Hobart Arena project costs to be reviewed


TROY — Despite scaling back the renovation and expansion of Hobart Arena, the director of public service and safety Patrick Titterington said city staff will recommend that council move forward with the project and ask for an additional $2.3 million of funding.

Troy City Council will meet as a whole on Tuesday to discuss adding nearly $2.3 million in additional funds on top of the original authorization of $7.35 million for the renovation and expansion project.

According to the committee report, the best and lowest bid was submitted at $9.65 million. The committee meeting is set for 5:30 p.m. Tuesday, Jan. 12, at City Hall’s basement meeting room.

“We (Mayor, staff, and MSA Architects) spoke to many contractors and vendors, including those who bid, those who took out documents but didn’t bid, and other area contractors we knew,” Titterington said. “We examined the reasons they gave for why the bids came in much higher than expected. We concluded that the economic conditions would not get any better and, due to this late date, would probably be worse, resulting in the same if not higher bids if we rebid the project.”

The report names the best and lowest bidder as Monarch Construction of Cincinnati. The general contractor has completed projects at Wright-Patt Air Force Base, numerous hospitals, parking garages, civic projects and university buildings as well as the contractor for the Vandalia Recreation Center. If the contract is awarded, Monarch estimated it would take 315 days with a completion date at the end of 2016.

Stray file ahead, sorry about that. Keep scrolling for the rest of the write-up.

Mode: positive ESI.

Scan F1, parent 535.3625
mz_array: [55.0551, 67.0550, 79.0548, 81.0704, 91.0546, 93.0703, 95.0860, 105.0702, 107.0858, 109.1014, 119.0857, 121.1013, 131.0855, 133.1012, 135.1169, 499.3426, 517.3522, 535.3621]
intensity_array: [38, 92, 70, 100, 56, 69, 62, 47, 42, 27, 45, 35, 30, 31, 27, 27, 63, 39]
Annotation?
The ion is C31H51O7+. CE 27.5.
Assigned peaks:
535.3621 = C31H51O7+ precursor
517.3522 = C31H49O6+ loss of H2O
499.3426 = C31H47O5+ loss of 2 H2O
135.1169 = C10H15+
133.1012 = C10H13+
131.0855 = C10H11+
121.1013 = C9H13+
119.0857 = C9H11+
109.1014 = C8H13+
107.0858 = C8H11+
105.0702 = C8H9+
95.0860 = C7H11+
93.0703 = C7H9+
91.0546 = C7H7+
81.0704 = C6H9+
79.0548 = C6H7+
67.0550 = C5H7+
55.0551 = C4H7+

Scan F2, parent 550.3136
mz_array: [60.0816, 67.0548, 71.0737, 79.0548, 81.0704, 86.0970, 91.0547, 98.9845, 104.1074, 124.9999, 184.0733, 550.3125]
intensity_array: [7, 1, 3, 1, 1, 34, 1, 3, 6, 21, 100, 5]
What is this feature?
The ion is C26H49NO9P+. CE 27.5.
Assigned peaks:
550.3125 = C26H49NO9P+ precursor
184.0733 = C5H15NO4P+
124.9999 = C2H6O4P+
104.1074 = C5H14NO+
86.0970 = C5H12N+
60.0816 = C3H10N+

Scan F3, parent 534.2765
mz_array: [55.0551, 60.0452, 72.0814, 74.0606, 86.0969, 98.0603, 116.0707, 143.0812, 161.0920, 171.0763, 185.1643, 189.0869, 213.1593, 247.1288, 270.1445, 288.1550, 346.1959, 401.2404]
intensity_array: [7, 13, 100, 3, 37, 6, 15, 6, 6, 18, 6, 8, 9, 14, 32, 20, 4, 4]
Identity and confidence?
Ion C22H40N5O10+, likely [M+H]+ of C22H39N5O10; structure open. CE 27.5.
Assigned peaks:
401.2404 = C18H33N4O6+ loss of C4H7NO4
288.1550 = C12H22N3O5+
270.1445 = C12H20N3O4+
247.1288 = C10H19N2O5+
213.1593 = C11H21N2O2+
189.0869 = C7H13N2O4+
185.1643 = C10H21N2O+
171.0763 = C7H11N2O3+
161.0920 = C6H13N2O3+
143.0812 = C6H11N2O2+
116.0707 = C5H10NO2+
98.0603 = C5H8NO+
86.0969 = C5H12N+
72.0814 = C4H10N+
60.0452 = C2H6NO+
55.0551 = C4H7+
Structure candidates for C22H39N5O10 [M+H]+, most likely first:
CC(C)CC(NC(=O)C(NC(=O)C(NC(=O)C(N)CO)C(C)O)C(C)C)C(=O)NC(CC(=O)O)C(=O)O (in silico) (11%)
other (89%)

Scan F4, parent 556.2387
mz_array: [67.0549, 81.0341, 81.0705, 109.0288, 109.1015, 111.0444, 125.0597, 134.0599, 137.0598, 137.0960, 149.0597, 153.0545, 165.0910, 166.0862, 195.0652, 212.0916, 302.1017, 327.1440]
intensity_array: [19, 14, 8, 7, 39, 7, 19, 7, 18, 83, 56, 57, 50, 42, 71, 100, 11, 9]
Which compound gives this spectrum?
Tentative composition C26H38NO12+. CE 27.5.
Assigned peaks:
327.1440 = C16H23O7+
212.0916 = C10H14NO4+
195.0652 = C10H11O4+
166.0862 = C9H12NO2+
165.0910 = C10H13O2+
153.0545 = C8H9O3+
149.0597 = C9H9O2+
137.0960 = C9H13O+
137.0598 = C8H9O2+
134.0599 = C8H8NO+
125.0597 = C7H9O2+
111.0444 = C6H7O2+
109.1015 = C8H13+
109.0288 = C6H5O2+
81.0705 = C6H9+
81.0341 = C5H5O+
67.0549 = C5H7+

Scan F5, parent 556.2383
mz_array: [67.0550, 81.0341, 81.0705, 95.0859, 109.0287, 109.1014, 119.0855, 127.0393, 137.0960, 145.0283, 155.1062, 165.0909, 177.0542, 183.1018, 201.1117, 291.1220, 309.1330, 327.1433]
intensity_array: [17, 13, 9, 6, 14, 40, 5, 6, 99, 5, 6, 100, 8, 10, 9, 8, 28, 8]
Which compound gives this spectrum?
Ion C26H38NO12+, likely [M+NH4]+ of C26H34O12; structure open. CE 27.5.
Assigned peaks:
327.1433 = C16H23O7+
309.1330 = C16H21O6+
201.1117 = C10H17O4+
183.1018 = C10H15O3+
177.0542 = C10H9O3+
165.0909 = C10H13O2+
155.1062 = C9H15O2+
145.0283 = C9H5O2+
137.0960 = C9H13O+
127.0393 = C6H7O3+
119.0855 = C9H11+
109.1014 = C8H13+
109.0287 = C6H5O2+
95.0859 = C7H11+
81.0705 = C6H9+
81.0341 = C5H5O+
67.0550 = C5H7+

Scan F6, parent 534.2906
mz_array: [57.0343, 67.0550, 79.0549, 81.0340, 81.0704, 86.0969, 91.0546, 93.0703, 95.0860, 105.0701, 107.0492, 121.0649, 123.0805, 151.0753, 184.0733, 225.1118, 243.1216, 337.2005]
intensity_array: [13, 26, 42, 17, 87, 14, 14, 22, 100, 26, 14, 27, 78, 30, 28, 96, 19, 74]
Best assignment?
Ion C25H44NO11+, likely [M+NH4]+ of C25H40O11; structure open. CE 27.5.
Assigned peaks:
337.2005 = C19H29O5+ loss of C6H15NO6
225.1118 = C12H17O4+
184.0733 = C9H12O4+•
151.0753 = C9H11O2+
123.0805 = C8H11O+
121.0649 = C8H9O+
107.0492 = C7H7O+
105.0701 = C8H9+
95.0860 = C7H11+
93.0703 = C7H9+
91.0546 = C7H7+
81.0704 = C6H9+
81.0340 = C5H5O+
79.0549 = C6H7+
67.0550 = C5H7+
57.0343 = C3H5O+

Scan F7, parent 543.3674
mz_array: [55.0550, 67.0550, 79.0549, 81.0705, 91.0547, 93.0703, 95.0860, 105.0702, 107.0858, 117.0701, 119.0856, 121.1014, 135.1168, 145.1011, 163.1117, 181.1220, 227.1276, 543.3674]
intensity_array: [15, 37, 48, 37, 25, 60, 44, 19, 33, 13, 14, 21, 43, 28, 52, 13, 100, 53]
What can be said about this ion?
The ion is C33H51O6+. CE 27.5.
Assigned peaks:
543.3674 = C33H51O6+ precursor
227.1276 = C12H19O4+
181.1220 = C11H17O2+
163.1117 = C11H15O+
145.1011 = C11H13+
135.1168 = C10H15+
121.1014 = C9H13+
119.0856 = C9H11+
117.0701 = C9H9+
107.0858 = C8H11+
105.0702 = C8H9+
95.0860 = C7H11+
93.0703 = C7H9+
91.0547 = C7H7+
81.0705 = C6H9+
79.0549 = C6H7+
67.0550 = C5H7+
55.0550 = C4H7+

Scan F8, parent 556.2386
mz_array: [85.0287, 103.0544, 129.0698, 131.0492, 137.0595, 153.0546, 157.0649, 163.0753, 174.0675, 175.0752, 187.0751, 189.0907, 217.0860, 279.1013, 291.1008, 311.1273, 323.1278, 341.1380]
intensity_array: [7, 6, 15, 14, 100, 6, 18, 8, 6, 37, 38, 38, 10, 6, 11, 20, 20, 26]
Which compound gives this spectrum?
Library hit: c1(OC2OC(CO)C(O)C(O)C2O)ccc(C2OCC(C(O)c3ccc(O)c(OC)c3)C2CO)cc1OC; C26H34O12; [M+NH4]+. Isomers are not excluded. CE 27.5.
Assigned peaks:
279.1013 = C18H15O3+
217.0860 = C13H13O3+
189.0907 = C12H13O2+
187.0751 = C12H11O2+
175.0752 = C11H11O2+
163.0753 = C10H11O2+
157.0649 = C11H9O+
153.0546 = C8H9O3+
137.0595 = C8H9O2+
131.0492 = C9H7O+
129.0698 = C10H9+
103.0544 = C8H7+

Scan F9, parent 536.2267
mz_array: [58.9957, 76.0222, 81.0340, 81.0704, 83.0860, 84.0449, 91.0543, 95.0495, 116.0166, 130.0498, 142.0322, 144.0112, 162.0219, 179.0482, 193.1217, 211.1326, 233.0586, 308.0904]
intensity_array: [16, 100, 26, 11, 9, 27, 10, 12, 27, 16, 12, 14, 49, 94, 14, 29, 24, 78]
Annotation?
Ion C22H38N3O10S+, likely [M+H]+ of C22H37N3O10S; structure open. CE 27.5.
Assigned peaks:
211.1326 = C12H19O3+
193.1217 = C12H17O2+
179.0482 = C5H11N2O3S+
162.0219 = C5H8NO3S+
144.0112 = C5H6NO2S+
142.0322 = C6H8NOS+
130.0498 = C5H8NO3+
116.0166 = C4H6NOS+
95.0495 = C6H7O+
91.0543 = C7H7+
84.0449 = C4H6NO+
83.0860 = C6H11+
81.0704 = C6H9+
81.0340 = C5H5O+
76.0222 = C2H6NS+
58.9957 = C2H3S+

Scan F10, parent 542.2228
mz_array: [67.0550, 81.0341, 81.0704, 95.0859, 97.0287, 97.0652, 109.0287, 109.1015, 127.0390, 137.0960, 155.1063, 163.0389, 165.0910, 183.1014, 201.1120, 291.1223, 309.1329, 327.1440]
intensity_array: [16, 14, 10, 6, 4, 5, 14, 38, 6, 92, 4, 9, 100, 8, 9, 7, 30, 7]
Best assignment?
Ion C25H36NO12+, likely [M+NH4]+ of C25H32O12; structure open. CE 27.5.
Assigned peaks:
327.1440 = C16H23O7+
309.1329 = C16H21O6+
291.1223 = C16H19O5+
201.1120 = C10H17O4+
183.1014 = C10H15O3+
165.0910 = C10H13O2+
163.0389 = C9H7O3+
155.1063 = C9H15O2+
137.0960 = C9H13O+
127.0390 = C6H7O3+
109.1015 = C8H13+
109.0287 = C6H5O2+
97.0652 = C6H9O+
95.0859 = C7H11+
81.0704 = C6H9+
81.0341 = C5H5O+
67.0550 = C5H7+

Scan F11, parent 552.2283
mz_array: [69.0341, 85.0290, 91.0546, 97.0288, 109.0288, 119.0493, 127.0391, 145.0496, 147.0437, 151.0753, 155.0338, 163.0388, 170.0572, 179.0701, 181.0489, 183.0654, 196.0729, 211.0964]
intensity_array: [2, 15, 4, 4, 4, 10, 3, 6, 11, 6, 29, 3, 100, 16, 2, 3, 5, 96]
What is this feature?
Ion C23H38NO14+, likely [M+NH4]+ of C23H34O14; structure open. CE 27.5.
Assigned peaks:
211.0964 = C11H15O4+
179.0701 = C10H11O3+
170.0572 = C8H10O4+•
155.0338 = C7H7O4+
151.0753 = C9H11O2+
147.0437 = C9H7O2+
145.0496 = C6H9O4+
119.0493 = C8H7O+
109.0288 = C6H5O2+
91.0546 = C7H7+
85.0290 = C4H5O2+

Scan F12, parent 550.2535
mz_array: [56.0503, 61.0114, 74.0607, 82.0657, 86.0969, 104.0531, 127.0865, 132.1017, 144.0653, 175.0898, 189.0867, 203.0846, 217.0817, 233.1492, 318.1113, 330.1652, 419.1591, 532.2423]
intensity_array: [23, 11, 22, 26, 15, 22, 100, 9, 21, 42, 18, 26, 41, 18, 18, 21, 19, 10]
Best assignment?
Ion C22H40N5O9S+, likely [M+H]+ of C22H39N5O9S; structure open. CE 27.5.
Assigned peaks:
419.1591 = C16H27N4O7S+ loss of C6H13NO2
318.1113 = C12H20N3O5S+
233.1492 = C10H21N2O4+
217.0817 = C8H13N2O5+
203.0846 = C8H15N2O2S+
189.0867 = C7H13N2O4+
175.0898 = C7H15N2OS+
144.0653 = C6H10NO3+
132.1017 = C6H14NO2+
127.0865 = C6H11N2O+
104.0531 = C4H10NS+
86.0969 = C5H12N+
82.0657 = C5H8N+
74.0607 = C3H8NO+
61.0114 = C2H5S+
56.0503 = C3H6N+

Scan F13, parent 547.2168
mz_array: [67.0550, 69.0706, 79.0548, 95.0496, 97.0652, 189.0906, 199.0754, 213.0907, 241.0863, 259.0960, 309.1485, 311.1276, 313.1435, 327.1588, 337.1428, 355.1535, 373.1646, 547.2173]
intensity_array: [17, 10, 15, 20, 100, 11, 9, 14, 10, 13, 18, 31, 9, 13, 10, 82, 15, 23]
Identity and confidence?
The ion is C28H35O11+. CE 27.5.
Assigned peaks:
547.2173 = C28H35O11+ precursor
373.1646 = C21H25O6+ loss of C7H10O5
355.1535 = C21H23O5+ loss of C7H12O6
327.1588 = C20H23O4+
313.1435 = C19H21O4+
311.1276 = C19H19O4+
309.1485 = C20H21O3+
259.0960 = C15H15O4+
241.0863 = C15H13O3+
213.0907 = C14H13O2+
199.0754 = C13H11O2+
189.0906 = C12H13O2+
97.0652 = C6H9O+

“In fact the scope of this project was scaled back three separate times before the project was put out to bid,” Titterington said. “So, the scope was already the bare minimum to make it feasible and reasonable to do the project in the first place. Scaling back any further would, according to staff and our architect, made it not worth doing the renovations.

“It’s difficult to isolate the most expensive parts because the bids were submitted as a lump sum for the base bid and then separate alternates. The project includes physically expanding three sides of the building, including adding a multi-purpose room on the northside, a new ticket lobby on the southside, and additional dressing rooms, restrooms, concession areas, etc. inside the building. The kitchen equipment is also a big component, with the apparent low bidder bidding nearly $480,000.”

City staff and the project’s architect MSA Sport of Cincinnati said several factors increased the project’s cost. Some of those factors, which were listed in the committee report, include an improved economy, increase in project costs at 30-40 percent, uncertain renovation conditions due to the age of the building, aggressive timeline and phasing to allow for arena events to continue, and other public projects being bid at the same time.

“Since bids were much higher than anticipated, our architect had to analyze them to see if any errors occurred by contractors,” Titterington said. City staff met with low bidders to understand what may have caused bids to be higher.

“We wanted to reach out to other bidders, contractors, and vendors to understand what happened in the economy,” he said. “Also, the soils analysis was submitted by our geotechnical engineer after bids were due, so the two apparent low bidders needed to read it and submit any supplemental costs to comply with that analysis.”

The city is requesting the legislation to be designated as an emergency due to the 60 day bid opening guarantee. The bid opening was held Nov. 11, 2015.

For more details about the renovation, visit www.hobartarena.com

Anthony Weber | Civitas Media Roger Deeter from the city of Troy Parks Department moves snow away from the front of Hobart Arena in late December 2012.
http://dailycall.com/wp-content/uploads/2016/01/web1_121226aw_Feature_Hobart_A.jpgAnthony Weber | Civitas Media Roger Deeter from the city of Troy Parks Department moves snow away from the front of Hobart Arena in late December 2012.

By Melanie Yingst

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